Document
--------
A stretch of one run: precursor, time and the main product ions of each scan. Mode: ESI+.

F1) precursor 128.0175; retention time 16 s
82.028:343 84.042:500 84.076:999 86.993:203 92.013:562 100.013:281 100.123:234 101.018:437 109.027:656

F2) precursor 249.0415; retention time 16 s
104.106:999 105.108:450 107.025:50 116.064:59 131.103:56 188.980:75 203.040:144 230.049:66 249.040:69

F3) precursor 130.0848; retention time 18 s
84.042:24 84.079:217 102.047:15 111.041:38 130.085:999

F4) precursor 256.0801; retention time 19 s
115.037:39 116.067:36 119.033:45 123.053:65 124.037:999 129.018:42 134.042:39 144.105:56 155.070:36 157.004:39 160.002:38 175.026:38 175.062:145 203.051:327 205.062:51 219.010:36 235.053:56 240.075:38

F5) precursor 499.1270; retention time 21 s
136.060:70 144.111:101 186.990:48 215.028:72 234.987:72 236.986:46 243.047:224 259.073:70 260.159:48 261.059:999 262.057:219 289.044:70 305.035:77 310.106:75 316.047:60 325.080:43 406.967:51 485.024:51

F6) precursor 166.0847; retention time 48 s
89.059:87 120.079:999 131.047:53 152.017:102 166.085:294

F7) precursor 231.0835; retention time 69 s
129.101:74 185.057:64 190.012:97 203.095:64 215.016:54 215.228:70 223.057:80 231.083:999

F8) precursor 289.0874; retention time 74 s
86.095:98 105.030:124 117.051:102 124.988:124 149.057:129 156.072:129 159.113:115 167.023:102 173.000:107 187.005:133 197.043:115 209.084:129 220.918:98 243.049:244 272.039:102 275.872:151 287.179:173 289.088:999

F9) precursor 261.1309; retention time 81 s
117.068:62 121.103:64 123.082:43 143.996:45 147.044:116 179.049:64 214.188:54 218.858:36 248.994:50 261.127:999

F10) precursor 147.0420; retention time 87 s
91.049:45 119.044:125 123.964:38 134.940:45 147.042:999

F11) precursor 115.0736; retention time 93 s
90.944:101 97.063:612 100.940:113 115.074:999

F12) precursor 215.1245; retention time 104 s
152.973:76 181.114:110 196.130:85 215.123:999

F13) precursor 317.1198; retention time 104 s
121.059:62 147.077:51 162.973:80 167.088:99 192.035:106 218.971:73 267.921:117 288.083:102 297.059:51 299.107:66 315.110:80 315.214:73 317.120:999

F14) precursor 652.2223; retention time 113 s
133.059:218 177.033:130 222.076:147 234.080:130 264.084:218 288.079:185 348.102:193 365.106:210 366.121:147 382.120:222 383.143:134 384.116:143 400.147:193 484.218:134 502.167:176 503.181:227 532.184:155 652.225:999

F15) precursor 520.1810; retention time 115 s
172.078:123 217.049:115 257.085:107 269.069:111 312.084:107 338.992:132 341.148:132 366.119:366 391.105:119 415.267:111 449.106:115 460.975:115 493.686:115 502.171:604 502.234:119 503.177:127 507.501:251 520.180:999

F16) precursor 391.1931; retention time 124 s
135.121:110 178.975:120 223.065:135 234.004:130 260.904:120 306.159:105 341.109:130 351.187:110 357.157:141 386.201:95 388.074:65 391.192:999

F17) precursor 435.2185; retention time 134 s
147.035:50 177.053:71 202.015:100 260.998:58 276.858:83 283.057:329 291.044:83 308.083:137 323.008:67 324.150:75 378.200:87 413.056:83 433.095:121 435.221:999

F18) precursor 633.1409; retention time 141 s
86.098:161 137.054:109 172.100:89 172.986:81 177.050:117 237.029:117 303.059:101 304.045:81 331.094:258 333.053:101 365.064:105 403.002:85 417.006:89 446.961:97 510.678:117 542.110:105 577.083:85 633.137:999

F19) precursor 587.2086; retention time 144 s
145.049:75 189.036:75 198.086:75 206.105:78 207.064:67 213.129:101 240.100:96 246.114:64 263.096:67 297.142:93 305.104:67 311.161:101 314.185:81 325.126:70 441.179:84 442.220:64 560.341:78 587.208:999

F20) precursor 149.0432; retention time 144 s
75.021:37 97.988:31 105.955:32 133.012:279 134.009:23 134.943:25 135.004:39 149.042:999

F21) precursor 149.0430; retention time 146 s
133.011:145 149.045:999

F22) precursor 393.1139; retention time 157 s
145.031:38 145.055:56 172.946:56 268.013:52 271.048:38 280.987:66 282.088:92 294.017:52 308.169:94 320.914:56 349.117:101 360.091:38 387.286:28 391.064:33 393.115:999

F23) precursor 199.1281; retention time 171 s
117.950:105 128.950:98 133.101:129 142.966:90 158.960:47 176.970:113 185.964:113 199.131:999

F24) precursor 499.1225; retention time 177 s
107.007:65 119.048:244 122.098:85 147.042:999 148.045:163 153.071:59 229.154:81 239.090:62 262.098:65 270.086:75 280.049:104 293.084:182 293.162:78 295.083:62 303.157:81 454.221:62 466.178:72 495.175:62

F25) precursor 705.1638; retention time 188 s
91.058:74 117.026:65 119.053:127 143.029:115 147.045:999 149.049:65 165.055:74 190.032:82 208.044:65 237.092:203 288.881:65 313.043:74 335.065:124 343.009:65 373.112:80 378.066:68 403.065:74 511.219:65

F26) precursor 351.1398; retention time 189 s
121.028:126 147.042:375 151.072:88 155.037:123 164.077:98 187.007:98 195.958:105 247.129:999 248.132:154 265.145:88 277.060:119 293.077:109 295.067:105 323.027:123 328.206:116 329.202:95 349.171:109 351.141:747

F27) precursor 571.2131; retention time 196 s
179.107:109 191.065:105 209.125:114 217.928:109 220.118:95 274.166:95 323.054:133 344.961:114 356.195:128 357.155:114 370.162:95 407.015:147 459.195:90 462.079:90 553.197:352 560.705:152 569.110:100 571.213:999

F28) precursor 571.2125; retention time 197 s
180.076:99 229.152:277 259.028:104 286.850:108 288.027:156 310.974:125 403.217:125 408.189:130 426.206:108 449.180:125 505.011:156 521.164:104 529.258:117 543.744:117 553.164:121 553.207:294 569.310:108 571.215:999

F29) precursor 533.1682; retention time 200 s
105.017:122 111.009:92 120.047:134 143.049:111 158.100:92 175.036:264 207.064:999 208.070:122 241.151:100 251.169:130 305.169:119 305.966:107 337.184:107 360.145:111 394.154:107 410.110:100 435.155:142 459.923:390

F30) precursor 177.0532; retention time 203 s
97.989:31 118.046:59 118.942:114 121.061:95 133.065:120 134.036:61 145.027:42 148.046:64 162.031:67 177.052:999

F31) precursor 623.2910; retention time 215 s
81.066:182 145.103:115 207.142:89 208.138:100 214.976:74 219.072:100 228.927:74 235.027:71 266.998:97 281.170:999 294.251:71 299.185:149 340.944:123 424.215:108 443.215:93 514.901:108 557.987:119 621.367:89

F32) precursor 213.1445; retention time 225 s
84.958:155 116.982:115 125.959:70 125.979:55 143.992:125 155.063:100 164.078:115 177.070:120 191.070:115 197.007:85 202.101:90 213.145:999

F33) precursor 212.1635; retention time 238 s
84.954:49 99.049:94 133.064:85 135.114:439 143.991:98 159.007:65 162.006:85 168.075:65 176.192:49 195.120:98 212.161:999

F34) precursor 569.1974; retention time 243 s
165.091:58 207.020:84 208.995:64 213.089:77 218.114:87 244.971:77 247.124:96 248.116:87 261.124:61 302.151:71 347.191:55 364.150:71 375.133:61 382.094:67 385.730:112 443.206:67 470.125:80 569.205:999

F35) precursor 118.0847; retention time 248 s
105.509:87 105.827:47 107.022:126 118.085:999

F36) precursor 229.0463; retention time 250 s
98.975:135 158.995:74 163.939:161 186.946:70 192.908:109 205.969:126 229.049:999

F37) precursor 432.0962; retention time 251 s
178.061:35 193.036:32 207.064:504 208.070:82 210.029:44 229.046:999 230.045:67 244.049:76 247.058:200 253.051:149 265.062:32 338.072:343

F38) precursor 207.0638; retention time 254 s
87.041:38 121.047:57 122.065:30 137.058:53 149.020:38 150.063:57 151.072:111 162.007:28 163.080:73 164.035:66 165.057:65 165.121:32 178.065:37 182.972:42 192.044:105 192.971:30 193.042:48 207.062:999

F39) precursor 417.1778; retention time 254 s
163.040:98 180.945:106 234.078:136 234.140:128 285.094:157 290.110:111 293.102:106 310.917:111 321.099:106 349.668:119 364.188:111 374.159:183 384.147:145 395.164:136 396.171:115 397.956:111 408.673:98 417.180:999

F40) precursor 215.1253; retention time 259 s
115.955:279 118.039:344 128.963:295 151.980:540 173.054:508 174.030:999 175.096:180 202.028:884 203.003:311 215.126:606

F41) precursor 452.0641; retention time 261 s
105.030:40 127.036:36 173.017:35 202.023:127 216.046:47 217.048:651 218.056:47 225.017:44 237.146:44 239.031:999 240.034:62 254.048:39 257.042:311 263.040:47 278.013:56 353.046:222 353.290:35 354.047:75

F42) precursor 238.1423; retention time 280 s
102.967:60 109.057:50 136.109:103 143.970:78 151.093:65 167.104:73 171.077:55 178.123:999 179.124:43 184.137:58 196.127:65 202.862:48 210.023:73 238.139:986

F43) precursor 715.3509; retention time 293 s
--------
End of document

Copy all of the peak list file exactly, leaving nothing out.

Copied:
A stretch of one run: precursor, time and the main product ions of each scan. Mode: ESI+.

F1) precursor 128.0175; retention time 16 s
82.028:343 84.042:500 84.076:999 86.993:203 92.013:562 100.013:281 100.123:234 101.018:437 109.027:656

F2) precursor 249.0415; retention time 16 s
104.106:999 105.108:450 107.025:50 116.064:59 131.103:56 188.980:75 203.040:144 230.049:66 249.040:69

F3) precursor 130.0848; retention time 18 s
84.042:24 84.079:217 102.047:15 111.041:38 130.085:999

F4) precursor 256.0801; retention time 19 s
115.037:39 116.067:36 119.033:45 123.053:65 124.037:999 129.018:42 134.042:39 144.105:56 155.070:36 157.004:39 160.002:38 175.026:38 175.062:145 203.051:327 205.062:51 219.010:36 235.053:56 240.075:38

F5) precursor 499.1270; retention time 21 s
136.060:70 144.111:101 186.990:48 215.028:72 234.987:72 236.986:46 243.047:224 259.073:70 260.159:48 261.059:999 262.057:219 289.044:70 305.035:77 310.106:75 316.047:60 325.080:43 406.967:51 485.024:51

F6) precursor 166.0847; retention time 48 s
89.059:87 120.079:999 131.047:53 152.017:102 166.085:294

F7) precursor 231.0835; retention time 69 s
129.101:74 185.057:64 190.012:97 203.095:64 215.016:54 215.228:70 223.057:80 231.083:999

F8) precursor 289.0874; retention time 74 s
86.095:98 105.030:124 117.051:102 124.988:124 149.057:129 156.072:129 159.113:115 167.023:102 173.000:107 187.005:133 197.043:115 209.084:129 220.918:98 243.049:244 272.039:102 275.872:151 287.179:173 289.088:999

F9) precursor 261.1309; retention time 81 s
117.068:62 121.103:64 123.082:43 143.996:45 147.044:116 179.049:64 214.188:54 218.858:36 248.994:50 261.127:999

F10) precursor 147.0420; retention time 87 s
91.049:45 119.044:125 123.964:38 134.940:45 147.042:999

F11) precursor 115.0736; retention time 93 s
90.944:101 97.063:612 100.940:113 115.074:999

F12) precursor 215.1245; retention time 104 s
152.973:76 181.114:110 196.130:85 215.123:999

F13) precursor 317.1198; retention time 104 s
121.059:62 147.077:51 162.973:80 167.088:99 192.035:106 218.971:73 267.921:117 288.083:102 297.059:51 299.107:66 315.110:80 315.214:73 317.120:999

F14) precursor 652.2223; retention time 113 s
133.059:218 177.033:130 222.076:147 234.080:130 264.084:218 288.079:185 348.102:193 365.106:210 366.121:147 382.120:222 383.143:134 384.116:143 400.147:193 484.218:134 502.167:176 503.181:227 532.184:155 652.225:999

F15) precursor 520.1810; retention time 115 s
172.078:123 217.049:115 257.085:107 269.069:111 312.084:107 338.992:132 341.148:132 366.119:366 391.105:119 415.267:111 449.106:115 460.975:115 493.686:115 502.171:604 502.234:119 503.177:127 507.501:251 520.180:999

F16) precursor 391.1931; retention time 124 s
135.121:110 178.975:120 223.065:135 234.004:130 260.904:120 306.159:105 341.109:130 351.187:110 357.157:141 386.201:95 388.074:65 391.192:999

F17) precursor 435.2185; retention time 134 s
147.035:50 177.053:71 202.015:100 260.998:58 276.858:83 283.057:329 291.044:83 308.083:137 323.008:67 324.150:75 378.200:87 413.056:83 433.095:121 435.221:999

F18) precursor 633.1409; retention time 141 s
86.098:161 137.054:109 172.100:89 172.986:81 177.050:117 237.029:117 303.059:101 304.045:81 331.094:258 333.053:101 365.064:105 403.002:85 417.006:89 446.961:97 510.678:117 542.110:105 577.083:85 633.137:999

F19) precursor 587.2086; retention time 144 s
145.049:75 189.036:75 198.086:75 206.105:78 207.064:67 213.129:101 240.100:96 246.114:64 263.096:67 297.142:93 305.104:67 311.161:101 314.185:81 325.126:70 441.179:84 442.220:64 560.341:78 587.208:999

F20) precursor 149.0432; retention time 144 s
75.021:37 97.988:31 105.955:32 133.012:279 134.009:23 134.943:25 135.004:39 149.042:999

F21) precursor 149.0430; retention time 146 s
133.011:145 149.045:999

F22) precursor 393.1139; retention time 157 s
145.031:38 145.055:56 172.946:56 268.013:52 271.048:38 280.987:66 282.088:92 294.017:52 308.169:94 320.914:56 349.117:101 360.091:38 387.286:28 391.064:33 393.115:999

F23) precursor 199.1281; retention time 171 s
117.950:105 128.950:98 133.101:129 142.966:90 158.960:47 176.970:113 185.964:113 199.131:999

F24) precursor 499.1225; retention time 177 s
107.007:65 119.048:244 122.098:85 147.042:999 148.045:163 153.071:59 229.154:81 239.090:62 262.098:65 270.086:75 280.049:104 293.084:182 293.162:78 295.083:62 303.157:81 454.221:62 466.178:72 495.175:62

F25) precursor 705.1638; retention time 188 s
91.058:74 117.026:65 119.053:127 143.029:115 147.045:999 149.049:65 165.055:74 190.032:82 208.044:65 237.092:203 288.881:65 313.043:74 335.065:124 343.009:65 373.112:80 378.066:68 403.065:74 511.219:65

F26) precursor 351.1398; retention time 189 s
121.028:126 147.042:375 151.072:88 155.037:123 164.077:98 187.007:98 195.958:105 247.129:999 248.132:154 265.145:88 277.060:119 293.077:109 295.067:105 323.027:123 328.206:116 329.202:95 349.171:109 351.141:747

F27) precursor 571.2131; retention time 196 s
179.107:109 191.065:105 209.125:114 217.928:109 220.118:95 274.166:95 323.054:133 344.961:114 356.195:128 357.155:114 370.162:95 407.015:147 459.195:90 462.079:90 553.197:352 560.705:152 569.110:100 571.213:999

F28) precursor 571.2125; retention time 197 s
180.076:99 229.152:277 259.028:104 286.850:108 288.027:156 310.974:125 403.217:125 408.189:130 426.206:108 449.180:125 505.011:156 521.164:104 529.258:117 543.744:117 553.164:121 553.207:294 569.310:108 571.215:999

F29) precursor 533.1682; retention time 200 s
105.017:122 111.009:92 120.047:134 143.049:111 158.100:92 175.036:264 207.064:999 208.070:122 241.151:100 251.169:130 305.169:119 305.966:107 337.184:107 360.145:111 394.154:107 410.110:100 435.155:142 459.923:390

F30) precursor 177.0532; retention time 203 s
97.989:31 118.046:59 118.942:114 121.061:95 133.065:120 134.036:61 145.027:42 148.046:64 162.031:67 177.052:999

F31) precursor 623.2910; retention time 215 s
81.066:182 145.103:115 207.142:89 208.138:100 214.976:74 219.072:100 228.927:74 235.027:71 266.998:97 281.170:999 294.251:71 299.185:149 340.944:123 424.215:108 443.215:93 514.901:108 557.987:119 621.367:89

F32) precursor 213.1445; retention time 225 s
84.958:155 116.982:115 125.959:70 125.979:55 143.992:125 155.063:100 164.078:115 177.070:120 191.070:115 197.007:85 202.101:90 213.145:999

F33) precursor 212.1635; retention time 238 s
84.954:49 99.049:94 133.064:85 135.114:439 143.991:98 159.007:65 162.006:85 168.075:65 176.192:49 195.120:98 212.161:999

F34) precursor 569.1974; retention time 243 s
165.091:58 207.020:84 208.995:64 213.089:77 218.114:87 244.971:77 247.124:96 248.116:87 261.124:61 302.151:71 347.191:55 364.150:71 375.133:61 382.094:67 385.730:112 443.206:67 470.125:80 569.205:999

F35) precursor 118.0847; retention time 248 s
105.509:87 105.827:47 107.022:126 118.085:999

F36) precursor 229.0463; retention time 250 s
98.975:135 158.995:74 163.939:161 186.946:70 192.908:109 205.969:126 229.049:999

F37) precursor 432.0962; retention time 251 s
178.061:35 193.036:32 207.064:504 208.070:82 210.029:44 229.046:999 230.045:67 244.049:76 247.058:200 253.051:149 265.062:32 338.072:343

F38) precursor 207.0638; retention time 254 s
87.041:38 121.047:57 122.065:30 137.058:53 149.020:38 150.063:57 151.072:111 162.007:28 163.080:73 164.035:66 165.057:65 165.121:32 178.065:37 182.972:42 192.044:105 192.971:30 193.042:48 207.062:999

F39) precursor 417.1778; retention time 254 s
163.040:98 180.945:106 234.078:136 234.140:128 285.094:157 290.110:111 293.102:106 310.917:111 321.099:106 349.668:119 364.188:111 374.159:183 384.147:145 395.164:136 396.171:115 397.956:111 408.673:98 417.180:999

F40) precursor 215.1253; retention time 259 s
115.955:279 118.039:344 128.963:295 151.980:540 173.054:508 174.030:999 175.096:180 202.028:884 203.003:311 215.126:606

F41) precursor 452.0641; retention time 261 s
105.030:40 127.036:36 173.017:35 202.023:127 216.046:47 217.048:651 218.056:47 225.017:44 237.146:44 239.031:999 240.034:62 254.048:39 257.042:311 263.040:47 278.013:56 353.046:222 353.290:35 354.047:75

F42) precursor 238.1423; retention time 280 s
102.967:60 109.057:50 136.109:103 143.970:78 151.093:65 167.104:73 171.077:55 178.123:999 179.124:43 184.137:58 196.127:65 202.862:48 210.023:73 238.139:986

F43) precursor 715.3509; retention time 293 s